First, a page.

Another reason to get in early: claims are not available from 30 minutes prior your flight’s scheduled departure time.

5. Have larger goods or liquids sighted before security and immigration

Travellers can claim GST refunds on larger goods like skis and golf clubs which can’t be carried into aircraft cabins – as they can for certain liquids like unopened perfumes – but when transporting these in your checked baggage, you’ll need to have them sighted before ditching your bags.

This takes place at Australian Border Force ‘client services offices’ located before security at major international airports, where you can present oversized or security-restricted goods for inspection.

(Locations of these offices vary from airport to airport: consult local airport maps for locations and hours.)

Once sighted, they can safely be placed in your checked baggage. Complete check-in as usual, head through security and passport control and then swing by the normal TRS claim desk – instead of showing the goods here, just hand over the document you received when your goods were sighted to assist with your claim.

6. Receive your GST refund by bank transfer, rather than by credit card

Approved TRS claims can be paid back to you by electronic funds transfer, cheque, or via a refund onto your preferred credit card.

The credit card option may be tempting, but as these are processed as ‘credit card refunds’ rather than ‘credit card payments’, most banks will treat this like any other in-store refund: reversing any points earned on the refunded amount.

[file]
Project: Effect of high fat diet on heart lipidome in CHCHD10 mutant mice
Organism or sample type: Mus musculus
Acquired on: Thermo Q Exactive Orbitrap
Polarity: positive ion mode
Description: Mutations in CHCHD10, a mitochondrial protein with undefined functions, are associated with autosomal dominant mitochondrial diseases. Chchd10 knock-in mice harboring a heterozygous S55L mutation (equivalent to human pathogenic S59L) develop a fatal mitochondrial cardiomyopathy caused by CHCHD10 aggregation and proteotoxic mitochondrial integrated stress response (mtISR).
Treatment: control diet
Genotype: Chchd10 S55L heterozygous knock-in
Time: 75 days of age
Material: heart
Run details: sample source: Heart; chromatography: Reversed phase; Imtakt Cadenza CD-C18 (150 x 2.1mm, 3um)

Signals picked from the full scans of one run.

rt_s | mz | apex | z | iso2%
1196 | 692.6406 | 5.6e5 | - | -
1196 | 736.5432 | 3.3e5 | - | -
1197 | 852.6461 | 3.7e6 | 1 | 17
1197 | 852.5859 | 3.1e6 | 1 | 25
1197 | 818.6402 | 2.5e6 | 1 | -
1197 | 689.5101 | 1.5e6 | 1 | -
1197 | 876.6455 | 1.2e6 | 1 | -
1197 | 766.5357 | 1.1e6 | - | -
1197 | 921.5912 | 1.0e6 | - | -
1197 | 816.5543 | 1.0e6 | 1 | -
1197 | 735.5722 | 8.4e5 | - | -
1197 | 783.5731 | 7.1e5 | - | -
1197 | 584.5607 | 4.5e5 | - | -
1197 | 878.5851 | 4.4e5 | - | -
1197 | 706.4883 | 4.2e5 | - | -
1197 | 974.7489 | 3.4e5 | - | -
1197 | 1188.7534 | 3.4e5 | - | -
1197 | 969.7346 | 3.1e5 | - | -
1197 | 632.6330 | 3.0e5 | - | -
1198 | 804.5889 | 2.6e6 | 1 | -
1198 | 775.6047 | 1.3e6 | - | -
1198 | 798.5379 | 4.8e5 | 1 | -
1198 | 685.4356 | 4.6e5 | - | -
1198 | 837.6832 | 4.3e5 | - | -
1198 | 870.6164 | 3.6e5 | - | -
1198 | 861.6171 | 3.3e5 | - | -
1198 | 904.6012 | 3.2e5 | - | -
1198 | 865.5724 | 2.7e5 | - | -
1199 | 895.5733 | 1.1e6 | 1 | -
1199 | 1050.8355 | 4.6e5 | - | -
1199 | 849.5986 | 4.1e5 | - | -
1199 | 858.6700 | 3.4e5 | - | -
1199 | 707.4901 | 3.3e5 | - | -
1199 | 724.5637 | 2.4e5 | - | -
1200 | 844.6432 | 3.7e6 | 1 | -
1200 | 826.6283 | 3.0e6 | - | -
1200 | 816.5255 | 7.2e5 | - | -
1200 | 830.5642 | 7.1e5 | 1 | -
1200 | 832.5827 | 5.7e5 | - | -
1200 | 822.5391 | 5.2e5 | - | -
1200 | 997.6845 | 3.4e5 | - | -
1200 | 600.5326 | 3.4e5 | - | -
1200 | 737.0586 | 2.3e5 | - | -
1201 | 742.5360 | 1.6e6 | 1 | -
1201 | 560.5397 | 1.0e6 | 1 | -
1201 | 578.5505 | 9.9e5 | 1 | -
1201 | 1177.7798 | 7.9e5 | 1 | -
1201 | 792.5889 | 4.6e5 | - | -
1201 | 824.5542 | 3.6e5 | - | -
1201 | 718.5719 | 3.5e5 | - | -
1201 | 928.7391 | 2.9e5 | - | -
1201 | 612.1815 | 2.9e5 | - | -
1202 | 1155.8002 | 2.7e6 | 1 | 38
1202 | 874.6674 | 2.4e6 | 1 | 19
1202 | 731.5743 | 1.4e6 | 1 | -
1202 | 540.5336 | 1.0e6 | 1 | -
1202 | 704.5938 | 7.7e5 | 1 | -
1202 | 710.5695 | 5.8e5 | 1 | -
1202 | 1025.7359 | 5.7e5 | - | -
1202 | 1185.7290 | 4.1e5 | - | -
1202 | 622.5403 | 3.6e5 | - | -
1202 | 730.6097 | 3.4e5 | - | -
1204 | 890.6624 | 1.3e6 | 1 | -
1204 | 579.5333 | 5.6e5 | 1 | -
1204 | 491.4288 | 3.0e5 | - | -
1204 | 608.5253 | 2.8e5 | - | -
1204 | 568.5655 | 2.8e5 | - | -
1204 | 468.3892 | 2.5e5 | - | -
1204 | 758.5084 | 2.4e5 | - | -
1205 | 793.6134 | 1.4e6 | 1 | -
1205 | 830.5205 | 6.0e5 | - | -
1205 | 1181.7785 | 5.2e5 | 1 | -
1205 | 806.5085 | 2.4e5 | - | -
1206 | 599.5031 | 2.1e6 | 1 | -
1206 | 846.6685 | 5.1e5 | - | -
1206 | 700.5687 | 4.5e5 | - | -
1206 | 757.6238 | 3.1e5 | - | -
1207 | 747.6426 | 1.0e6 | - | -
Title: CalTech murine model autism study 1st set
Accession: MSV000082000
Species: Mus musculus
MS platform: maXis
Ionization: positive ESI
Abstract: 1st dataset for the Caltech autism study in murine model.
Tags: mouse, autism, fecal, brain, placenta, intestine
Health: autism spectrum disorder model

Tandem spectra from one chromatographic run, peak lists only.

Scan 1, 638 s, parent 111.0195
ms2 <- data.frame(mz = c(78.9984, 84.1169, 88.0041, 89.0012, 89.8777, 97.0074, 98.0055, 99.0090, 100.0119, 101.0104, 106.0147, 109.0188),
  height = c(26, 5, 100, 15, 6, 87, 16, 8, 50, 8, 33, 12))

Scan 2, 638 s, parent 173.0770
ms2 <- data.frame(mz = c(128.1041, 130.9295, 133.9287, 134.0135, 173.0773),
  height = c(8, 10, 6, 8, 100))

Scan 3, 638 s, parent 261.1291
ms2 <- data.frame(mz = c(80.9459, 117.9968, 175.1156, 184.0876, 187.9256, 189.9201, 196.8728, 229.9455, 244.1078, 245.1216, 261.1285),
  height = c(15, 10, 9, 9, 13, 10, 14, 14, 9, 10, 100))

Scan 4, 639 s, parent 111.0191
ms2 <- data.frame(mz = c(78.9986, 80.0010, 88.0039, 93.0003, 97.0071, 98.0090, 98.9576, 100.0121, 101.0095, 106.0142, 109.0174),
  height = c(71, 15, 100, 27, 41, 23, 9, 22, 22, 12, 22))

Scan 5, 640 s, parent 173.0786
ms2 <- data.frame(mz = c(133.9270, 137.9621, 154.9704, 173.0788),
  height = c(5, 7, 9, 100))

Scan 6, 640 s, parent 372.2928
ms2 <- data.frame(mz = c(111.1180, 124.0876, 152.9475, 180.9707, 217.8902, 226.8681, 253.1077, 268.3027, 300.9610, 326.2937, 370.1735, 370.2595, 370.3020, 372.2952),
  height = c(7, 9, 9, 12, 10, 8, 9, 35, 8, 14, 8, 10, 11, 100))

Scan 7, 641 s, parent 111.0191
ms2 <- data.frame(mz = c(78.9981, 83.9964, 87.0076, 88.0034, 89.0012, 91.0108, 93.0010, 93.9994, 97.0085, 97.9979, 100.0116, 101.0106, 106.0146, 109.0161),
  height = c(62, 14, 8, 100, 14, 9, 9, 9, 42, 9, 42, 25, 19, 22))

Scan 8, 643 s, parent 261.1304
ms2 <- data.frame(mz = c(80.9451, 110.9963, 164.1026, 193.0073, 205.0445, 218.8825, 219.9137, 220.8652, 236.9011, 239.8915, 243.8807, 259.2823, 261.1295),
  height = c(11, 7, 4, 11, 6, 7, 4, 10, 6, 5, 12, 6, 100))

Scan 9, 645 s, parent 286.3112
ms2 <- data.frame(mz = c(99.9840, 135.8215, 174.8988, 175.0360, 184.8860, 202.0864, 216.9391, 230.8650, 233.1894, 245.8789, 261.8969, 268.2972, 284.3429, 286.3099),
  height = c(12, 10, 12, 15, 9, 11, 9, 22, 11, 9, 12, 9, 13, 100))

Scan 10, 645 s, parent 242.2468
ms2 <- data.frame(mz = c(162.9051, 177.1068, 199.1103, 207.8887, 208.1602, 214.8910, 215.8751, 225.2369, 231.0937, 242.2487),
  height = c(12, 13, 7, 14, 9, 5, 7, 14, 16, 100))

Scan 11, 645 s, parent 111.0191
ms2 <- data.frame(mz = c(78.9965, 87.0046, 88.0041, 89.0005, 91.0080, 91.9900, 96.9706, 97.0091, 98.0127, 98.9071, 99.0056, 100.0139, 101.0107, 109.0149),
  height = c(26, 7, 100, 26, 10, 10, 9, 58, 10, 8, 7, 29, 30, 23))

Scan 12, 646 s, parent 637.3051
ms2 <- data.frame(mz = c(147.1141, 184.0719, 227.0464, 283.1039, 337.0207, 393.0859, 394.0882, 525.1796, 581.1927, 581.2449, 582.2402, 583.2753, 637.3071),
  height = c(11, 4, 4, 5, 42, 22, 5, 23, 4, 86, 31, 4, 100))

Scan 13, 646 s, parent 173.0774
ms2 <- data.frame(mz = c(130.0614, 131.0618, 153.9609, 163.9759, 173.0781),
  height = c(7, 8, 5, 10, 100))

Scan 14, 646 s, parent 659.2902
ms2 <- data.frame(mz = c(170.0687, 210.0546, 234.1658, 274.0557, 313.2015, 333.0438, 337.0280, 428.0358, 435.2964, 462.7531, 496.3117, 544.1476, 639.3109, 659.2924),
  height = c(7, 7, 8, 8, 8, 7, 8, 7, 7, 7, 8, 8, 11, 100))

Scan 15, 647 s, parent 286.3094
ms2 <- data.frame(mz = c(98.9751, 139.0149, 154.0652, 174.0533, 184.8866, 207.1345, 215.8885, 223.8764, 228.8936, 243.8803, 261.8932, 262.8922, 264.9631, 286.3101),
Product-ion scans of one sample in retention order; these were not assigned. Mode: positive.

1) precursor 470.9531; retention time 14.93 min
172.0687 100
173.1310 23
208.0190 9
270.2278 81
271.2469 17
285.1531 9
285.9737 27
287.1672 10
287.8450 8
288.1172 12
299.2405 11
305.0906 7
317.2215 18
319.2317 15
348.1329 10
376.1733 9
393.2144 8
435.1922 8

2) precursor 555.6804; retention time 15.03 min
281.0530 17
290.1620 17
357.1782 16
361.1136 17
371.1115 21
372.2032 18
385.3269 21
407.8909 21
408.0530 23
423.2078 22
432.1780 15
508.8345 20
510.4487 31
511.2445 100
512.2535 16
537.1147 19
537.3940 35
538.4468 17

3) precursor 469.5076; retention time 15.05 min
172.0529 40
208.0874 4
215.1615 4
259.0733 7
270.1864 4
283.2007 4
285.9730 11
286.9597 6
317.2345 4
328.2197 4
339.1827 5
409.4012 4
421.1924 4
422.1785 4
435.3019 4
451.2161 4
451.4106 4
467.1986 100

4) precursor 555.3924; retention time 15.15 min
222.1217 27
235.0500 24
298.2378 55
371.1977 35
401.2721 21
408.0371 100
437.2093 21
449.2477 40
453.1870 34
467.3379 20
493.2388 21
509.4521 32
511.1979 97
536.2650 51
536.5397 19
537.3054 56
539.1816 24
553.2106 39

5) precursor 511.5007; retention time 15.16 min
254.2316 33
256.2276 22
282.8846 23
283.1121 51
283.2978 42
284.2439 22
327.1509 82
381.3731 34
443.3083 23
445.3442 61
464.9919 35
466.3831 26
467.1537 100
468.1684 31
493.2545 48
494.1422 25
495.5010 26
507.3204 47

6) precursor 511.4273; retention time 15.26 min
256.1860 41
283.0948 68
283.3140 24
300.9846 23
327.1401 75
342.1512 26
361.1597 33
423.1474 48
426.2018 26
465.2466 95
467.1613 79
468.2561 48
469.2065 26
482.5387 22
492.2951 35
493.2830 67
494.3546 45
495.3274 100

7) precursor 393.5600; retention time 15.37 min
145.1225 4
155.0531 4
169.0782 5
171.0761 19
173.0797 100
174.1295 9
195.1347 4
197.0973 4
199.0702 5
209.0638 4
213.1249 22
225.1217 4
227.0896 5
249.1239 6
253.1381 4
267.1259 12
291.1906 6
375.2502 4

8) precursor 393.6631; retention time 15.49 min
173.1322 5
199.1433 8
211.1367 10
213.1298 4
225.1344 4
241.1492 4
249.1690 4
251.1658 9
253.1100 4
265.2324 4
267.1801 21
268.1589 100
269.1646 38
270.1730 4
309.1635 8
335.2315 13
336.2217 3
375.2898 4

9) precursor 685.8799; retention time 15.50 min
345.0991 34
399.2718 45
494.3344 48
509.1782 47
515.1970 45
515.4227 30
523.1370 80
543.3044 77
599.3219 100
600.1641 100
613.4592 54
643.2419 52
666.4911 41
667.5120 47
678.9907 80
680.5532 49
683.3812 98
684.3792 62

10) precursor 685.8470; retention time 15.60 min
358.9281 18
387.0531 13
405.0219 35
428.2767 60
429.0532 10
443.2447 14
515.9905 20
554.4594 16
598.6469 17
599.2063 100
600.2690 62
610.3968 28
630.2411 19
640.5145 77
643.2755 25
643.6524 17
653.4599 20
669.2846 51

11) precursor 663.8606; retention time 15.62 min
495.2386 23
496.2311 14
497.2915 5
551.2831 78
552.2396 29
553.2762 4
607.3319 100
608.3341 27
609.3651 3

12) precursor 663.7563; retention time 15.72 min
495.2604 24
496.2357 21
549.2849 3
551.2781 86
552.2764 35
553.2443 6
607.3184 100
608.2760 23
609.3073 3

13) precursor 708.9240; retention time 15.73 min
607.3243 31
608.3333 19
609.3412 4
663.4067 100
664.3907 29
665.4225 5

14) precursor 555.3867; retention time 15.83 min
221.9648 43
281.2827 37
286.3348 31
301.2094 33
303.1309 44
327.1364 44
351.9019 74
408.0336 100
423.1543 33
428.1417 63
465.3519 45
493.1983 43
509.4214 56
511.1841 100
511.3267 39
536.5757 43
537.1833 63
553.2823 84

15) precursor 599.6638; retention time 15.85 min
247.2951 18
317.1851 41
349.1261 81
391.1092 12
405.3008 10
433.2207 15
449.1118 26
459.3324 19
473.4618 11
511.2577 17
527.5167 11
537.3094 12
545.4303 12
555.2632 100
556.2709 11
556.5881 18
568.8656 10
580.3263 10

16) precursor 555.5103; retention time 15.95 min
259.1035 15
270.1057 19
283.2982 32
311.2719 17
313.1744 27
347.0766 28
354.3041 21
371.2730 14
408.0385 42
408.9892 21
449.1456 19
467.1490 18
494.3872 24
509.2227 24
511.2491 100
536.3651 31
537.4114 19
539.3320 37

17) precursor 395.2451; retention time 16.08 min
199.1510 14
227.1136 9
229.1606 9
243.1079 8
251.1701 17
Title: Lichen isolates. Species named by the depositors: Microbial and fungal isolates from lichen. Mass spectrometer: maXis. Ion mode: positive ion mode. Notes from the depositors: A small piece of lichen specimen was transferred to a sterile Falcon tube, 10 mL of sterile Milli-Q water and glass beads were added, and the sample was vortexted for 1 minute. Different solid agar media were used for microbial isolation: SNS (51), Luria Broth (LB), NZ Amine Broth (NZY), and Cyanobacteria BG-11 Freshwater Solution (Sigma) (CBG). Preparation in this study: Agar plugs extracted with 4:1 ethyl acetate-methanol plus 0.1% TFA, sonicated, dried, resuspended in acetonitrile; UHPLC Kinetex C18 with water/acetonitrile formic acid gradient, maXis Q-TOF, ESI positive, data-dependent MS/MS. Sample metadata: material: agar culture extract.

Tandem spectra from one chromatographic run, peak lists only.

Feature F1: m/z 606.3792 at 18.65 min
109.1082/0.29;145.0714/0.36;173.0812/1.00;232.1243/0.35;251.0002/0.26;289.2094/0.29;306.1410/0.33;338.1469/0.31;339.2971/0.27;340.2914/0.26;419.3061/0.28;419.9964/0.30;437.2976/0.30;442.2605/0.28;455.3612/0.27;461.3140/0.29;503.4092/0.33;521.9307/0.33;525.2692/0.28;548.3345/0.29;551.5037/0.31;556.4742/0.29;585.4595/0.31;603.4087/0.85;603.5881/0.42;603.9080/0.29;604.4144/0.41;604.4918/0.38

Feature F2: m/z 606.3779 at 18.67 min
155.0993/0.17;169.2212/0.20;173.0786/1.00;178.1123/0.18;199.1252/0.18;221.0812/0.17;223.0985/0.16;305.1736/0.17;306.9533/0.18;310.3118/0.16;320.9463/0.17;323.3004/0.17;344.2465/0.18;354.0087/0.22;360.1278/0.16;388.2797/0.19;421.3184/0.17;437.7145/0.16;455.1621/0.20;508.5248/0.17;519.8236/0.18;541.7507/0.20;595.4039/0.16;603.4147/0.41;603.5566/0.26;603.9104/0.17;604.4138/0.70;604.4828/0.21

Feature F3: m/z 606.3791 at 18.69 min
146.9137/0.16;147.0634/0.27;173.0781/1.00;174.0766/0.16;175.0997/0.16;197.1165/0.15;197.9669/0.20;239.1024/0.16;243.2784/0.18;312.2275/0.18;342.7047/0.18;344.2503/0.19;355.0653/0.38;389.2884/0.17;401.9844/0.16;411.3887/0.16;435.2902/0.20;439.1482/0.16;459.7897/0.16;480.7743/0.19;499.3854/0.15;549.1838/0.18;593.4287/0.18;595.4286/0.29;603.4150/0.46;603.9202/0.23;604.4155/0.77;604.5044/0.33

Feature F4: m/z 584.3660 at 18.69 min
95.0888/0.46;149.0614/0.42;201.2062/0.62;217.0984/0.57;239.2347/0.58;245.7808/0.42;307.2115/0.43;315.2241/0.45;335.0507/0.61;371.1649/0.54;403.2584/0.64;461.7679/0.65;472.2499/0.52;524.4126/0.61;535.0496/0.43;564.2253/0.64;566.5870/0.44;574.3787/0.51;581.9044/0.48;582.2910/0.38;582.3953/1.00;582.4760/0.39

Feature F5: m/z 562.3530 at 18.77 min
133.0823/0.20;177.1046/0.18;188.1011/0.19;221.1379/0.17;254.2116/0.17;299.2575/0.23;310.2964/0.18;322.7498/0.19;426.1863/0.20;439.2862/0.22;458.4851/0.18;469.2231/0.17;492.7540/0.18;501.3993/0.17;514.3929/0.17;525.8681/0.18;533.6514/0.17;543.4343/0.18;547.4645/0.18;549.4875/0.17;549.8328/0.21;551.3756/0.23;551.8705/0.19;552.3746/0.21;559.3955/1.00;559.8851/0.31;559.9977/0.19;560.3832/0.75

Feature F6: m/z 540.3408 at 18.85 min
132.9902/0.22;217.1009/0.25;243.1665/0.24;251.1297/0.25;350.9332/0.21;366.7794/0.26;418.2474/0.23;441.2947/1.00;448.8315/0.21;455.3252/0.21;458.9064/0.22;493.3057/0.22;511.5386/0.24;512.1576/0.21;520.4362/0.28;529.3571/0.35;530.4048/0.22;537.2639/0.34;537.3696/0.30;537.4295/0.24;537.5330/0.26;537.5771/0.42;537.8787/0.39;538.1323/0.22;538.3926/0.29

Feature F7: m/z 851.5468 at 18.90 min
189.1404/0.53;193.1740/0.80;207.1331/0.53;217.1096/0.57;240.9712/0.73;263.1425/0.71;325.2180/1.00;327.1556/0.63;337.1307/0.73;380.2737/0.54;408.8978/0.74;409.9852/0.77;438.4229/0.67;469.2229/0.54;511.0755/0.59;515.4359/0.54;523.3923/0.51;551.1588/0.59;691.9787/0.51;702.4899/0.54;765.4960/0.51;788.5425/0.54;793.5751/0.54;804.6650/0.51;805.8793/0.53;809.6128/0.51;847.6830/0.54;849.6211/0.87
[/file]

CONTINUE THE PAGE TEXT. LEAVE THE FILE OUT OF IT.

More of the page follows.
Instead, take your refund by bank transfer to retain your full points haul, or if you must use a card, whip out a Visa Debit or Debit MasterCard which earns no points to avoid losing any when your refund is processed.

7. You may need to declare goods brought back to Australia

When entering Australia, all adult travellers can bring up to $900 worth of goods into the country tax-free, while children can each bring up to $450. Families can pool their allowance, so a couple with one child could bring up to $2,250 of tax-free goods into Australia, per trip.

Those allowances include any goods for which TRS claims were successfully made on the same trip, along with goods purchased while overseas.

In short, if you’re a solo traveller and the value of the goods claimed via TRS was more than $900 (excluding GST), you’re supposed to declare this when you return to Australia: so consider claiming larger purchases when travelling with a partner or family, pooling their allowance with yours to maximise your savings.

Also read: Tourist Refund Scheme rules give larger TRS rebates, more time to shop

 

11 Comments

  • TheRealBabushka

    TheRealBabushka

    11 Jan, 2017 09:01 am

    And point no. 7 is AUSBT's "Cover Your Arse" clause, in the name of good corporate citizenship ;)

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  • AJW

    AJW

    11 Jan, 2017 03:44 pm

    Indeed. Make a big claim, they will be watching for you when you come back. 


    A friend of mine claimed on a $10k wedding ring when he was flying to his wedding in Thailand. When he returned to Aus he was question at customs about if he had brought the ring back. Lucky for him his wife didn't have a visa yet so he didn't have it and she wasn't with him, otherwise would have been GST paid back and probably a fine for not declaring.

    So they must have some kind of matching system when you make bigger claims to alert officers on your return.